Reach out to other volunteer-involving organizations in your community and see what they are planning. There’s strength in numbers, and solidarity maters in today’s world.  

Perhaps you can collaborate on a community-wide event or theme and create something that inspires far beyond your agency’s doors. 

volunteer thank you note

Individual Acts of Gratitude

“Good job and thank you!” 

These simple words are all that volunteers need to hear. They are also important for you to express, from a wellness perspective, 

Research shows that acts of gratitude can reduce stress and make you happier. 

However, some managers really struggle with saying these words. Our brains are biased toward seeing the negative, rather than the positive, so they are most often used to speaking with subordinates when they have a complaint or concern. And it becomes a habit. 

Not volunteer leaders though.  

Through my own experience leading volunteers and from many volunteer leaders I have met over the years, showing gratitude to your volunteers comes very naturally. And those who do so often are rewarded with higher volunteer productivity and happier teams. 

The concern most volunteer managers have, though, is how to show appreciation for the hours that a person donates for your cause without spending a lot of money or giving away another little tchotchke that will likely end up collecting dust somewhere. 

If you ask most volunteers, they will tell you they do not want you spending your hard-earned dollars for your program on “stuff” to give them to show your appreciation. 

I once had a volunteer who had DONE SO MUCH that I was determined to thank him somehow that would let him know how grateful we were for his deep commitment to our organization.  

This was a business leader who had donated above and beyond on all levels: time, talent and treasure for several years. He would blatantly say, please don’t buy me a plaque, spend the money to serve more people. 

During one of our annual events for which his business was a sponsor, we presented him with a mayoral proclamation that gave details about his outstanding service and honored him as a community leader.  

He was really touched, and we finally felt like we had given him some well-deserved recognition and appreciation. 

How much did this cost? Nothing.  

We all are working on finding that special something to help our volunteers know how grateful we are for their service.  

The simplest way is to say, “Good job” and “Thank You” every time we work with them.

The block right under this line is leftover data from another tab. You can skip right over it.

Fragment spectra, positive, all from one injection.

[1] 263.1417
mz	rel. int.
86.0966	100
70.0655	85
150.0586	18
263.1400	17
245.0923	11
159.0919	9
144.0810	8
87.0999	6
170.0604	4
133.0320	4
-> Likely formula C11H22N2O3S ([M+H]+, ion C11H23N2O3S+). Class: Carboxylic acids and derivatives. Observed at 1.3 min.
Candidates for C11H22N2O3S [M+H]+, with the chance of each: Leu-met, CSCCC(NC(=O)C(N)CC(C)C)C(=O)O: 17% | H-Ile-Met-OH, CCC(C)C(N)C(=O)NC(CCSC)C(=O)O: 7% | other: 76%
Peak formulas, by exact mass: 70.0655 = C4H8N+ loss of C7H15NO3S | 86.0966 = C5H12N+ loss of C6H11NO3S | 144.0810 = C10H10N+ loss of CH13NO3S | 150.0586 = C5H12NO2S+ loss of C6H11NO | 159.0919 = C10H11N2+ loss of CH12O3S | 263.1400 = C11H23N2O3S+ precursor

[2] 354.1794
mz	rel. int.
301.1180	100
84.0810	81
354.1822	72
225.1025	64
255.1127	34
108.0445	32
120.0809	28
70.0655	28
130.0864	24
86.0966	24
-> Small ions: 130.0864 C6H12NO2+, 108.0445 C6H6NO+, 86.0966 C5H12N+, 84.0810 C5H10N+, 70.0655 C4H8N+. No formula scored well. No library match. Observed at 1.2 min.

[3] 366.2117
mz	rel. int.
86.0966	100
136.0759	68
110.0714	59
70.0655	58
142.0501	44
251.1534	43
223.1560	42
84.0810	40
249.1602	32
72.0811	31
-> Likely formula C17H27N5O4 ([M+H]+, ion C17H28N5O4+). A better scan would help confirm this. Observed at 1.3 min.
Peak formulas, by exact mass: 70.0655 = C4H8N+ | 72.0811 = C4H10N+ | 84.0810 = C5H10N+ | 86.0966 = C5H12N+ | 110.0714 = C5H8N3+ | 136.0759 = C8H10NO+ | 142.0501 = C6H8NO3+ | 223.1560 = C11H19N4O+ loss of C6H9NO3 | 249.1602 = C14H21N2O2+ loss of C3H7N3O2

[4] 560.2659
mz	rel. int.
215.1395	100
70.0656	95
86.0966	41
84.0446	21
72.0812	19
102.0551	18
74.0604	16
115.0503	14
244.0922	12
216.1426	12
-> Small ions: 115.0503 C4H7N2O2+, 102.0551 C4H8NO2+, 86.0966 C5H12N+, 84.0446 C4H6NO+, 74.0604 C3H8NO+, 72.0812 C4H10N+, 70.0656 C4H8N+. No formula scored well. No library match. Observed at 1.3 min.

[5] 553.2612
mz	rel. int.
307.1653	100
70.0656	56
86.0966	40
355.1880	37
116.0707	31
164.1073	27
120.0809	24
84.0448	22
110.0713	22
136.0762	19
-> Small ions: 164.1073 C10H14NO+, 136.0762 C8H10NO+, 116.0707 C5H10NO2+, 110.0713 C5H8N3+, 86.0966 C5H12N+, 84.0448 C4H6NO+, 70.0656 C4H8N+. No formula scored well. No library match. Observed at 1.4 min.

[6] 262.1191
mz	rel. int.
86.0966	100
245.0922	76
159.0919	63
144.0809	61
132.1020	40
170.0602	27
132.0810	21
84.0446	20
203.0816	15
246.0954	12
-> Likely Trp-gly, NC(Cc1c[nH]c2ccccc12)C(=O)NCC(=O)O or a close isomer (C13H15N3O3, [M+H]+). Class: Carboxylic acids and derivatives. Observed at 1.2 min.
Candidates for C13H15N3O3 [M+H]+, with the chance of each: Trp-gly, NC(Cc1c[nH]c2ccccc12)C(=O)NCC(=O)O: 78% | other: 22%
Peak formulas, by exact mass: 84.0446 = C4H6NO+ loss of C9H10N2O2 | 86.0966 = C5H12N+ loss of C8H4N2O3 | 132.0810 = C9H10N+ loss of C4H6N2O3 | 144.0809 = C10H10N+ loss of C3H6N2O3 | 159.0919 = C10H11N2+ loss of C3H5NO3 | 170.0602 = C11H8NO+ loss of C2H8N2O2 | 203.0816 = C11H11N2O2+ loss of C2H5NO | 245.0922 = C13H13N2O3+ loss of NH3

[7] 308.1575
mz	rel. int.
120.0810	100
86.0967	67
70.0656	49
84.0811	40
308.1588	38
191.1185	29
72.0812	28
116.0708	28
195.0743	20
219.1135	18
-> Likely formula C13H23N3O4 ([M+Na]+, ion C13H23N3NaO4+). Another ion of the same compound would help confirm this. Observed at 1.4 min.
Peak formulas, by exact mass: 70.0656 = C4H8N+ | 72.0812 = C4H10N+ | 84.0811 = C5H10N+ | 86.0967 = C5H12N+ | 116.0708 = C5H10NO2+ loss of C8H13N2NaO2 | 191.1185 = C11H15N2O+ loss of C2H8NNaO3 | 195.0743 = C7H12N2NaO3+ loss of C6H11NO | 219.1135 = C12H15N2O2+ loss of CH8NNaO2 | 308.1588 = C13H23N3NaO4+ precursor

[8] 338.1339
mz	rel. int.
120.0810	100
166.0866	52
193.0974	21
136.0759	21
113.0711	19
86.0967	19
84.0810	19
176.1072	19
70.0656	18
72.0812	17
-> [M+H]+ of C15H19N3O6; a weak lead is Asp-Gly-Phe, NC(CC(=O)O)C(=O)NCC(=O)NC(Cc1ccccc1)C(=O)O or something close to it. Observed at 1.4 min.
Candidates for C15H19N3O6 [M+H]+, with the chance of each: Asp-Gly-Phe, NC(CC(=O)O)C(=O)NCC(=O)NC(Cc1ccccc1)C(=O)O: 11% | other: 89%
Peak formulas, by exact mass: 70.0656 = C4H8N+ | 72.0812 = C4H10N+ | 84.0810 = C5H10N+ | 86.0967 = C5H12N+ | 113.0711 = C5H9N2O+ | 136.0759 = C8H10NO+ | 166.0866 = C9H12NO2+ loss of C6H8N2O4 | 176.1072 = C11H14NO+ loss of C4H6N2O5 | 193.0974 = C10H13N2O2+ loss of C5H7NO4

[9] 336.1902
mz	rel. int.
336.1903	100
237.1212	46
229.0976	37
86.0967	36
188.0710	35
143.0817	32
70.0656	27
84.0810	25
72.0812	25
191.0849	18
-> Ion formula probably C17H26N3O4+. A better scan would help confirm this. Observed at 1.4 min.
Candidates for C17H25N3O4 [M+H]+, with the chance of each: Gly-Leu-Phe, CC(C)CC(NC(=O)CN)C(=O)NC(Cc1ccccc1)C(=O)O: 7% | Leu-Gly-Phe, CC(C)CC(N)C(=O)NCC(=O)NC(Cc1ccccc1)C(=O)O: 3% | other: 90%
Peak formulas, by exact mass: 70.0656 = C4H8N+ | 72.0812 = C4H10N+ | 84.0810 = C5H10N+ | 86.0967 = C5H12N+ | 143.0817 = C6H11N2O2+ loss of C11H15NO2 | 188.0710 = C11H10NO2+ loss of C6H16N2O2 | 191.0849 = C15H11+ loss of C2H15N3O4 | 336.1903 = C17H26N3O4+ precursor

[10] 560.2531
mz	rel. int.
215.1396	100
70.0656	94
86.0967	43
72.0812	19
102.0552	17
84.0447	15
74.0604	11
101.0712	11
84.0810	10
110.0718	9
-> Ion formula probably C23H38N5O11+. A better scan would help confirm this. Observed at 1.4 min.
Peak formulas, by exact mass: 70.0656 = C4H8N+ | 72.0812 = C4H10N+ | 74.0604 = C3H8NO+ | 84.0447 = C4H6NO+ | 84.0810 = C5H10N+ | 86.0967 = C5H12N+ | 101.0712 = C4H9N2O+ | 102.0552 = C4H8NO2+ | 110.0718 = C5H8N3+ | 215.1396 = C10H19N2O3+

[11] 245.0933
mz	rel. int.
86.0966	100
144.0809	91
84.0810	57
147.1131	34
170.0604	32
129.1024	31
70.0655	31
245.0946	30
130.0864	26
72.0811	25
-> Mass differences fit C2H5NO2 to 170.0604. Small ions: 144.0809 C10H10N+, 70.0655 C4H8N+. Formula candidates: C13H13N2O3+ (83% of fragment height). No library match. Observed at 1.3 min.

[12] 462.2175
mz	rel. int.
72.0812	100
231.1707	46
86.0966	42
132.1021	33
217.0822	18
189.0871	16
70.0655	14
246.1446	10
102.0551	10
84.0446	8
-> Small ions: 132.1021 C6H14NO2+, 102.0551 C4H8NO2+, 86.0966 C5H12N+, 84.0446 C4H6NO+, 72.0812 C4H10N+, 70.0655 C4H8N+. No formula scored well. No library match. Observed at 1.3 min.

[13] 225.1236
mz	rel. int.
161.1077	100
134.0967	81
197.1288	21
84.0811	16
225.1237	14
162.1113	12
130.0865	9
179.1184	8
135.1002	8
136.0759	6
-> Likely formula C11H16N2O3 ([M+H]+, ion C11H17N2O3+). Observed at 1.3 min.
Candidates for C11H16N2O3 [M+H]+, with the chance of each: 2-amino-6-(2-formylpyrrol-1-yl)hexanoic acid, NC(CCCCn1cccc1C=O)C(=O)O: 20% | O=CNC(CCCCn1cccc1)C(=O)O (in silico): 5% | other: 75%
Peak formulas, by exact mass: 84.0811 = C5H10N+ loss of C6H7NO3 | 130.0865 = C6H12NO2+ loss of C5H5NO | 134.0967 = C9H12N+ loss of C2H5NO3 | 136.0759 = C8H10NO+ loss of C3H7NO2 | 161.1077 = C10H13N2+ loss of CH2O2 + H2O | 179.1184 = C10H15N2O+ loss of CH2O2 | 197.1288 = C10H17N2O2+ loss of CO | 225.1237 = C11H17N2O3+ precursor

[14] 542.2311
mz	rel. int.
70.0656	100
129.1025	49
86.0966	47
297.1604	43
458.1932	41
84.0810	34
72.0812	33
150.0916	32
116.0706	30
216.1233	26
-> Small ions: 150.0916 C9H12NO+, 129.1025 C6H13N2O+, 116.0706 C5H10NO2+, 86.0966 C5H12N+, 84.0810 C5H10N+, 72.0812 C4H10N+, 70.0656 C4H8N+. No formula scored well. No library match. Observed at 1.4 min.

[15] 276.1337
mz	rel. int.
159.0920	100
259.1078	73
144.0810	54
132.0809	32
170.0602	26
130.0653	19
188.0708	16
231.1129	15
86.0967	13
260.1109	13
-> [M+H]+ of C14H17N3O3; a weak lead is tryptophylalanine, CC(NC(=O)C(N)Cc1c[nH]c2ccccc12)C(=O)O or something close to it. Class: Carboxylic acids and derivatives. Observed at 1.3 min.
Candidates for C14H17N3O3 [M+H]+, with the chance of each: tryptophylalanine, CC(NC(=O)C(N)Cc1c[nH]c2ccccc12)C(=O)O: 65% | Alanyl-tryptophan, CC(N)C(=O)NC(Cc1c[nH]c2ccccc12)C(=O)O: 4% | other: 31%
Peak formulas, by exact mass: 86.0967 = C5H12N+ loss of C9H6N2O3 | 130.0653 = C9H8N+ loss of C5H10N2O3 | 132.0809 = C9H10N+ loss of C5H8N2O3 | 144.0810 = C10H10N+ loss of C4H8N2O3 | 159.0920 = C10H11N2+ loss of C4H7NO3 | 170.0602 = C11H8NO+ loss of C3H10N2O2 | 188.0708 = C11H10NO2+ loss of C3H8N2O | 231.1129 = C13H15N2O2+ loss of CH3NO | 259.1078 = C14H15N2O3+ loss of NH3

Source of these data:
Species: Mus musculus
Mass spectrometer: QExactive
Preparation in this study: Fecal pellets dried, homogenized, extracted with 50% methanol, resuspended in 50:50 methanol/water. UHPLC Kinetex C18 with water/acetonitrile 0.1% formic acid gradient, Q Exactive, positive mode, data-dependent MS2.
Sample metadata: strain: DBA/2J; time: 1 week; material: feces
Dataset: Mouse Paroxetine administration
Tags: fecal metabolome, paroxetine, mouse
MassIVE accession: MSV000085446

Gratitude also helps employees (and volunteers) see beyond a disaster or failure and recognize their gains. This is good news for nonprofits who must address complex challenges every day. 

Robert Emmons, an expert on gratitude and professor at UC Berkeley, argues that gratitude gives teams a tool “to transform an obstacle into an opportunity,” and reframe a loss as a potential gain.  Volunteer appreciation can actually help us become more resilient even in tough times. 

“Gratitude builds up a sort of psychological immune system that can cushion us when we fall. There is scientific evidence that grateful people are more resilient to stress, whether minor everyday hassles or major personal upheavals,” he notes. 

In addition, researchers have found that giving thanks lowers daily aggression, hurt feelings, and overall sensitivity. In fact, an activity as basic as writing a letter or mentally counting your blessings once a week has been shown to decrease aggression. Gratitude also increases the effectiveness of decision making by increasing levels of patience. 

Keep volunteers coming back with real, authentic gratitude with our free [Cheat Sheet] Volunteer Thank You Letter Sample. GRAB IT HERE >> 

Get Buy-In for Volunteer Appreciation Activities 

There are two basic reasons for formal volunteer recognition. If you’re getting resistance to spending time or money, try to understand which your leadership is struggling with. 

Reason #1: Basically… it’s Expected of You 

OK, you knew this reason, but that doesn’t help you tackle it. You want to appreciate the true needs of your volunteers, but many of their expectations are never verbally expressed. See if you can provide evidence (survey results help) that volunteers don’t believe you are holding up your side of the bargain. 

Reason #2: To Build You Nonprofit’s Capacity 

Ah, that sounds more like music to your ED’s ears. There is a business case to made for raising the bar on case for simple expressions of gratitude. This practice has been shown to directly affect team:

  • Resilience 
  • Productivity 
  • Morale 
  • Well-being 
  • And more 

So, the next time you get push back on your proposal to recognize volunteers and board members, share the evidence. Share why it matters for overall wellness and team morale. 

Then, link it back to your agency’s goals. 

The following research studies offer more evidence for expressing gratitude: 

In closing, to genuinely appreciate volunteers, we must go beyond plaques, pins, certificates, and giveaways.  

This national volunteer week engage in some deep listening and honoring the true needs, and value, of volunteers.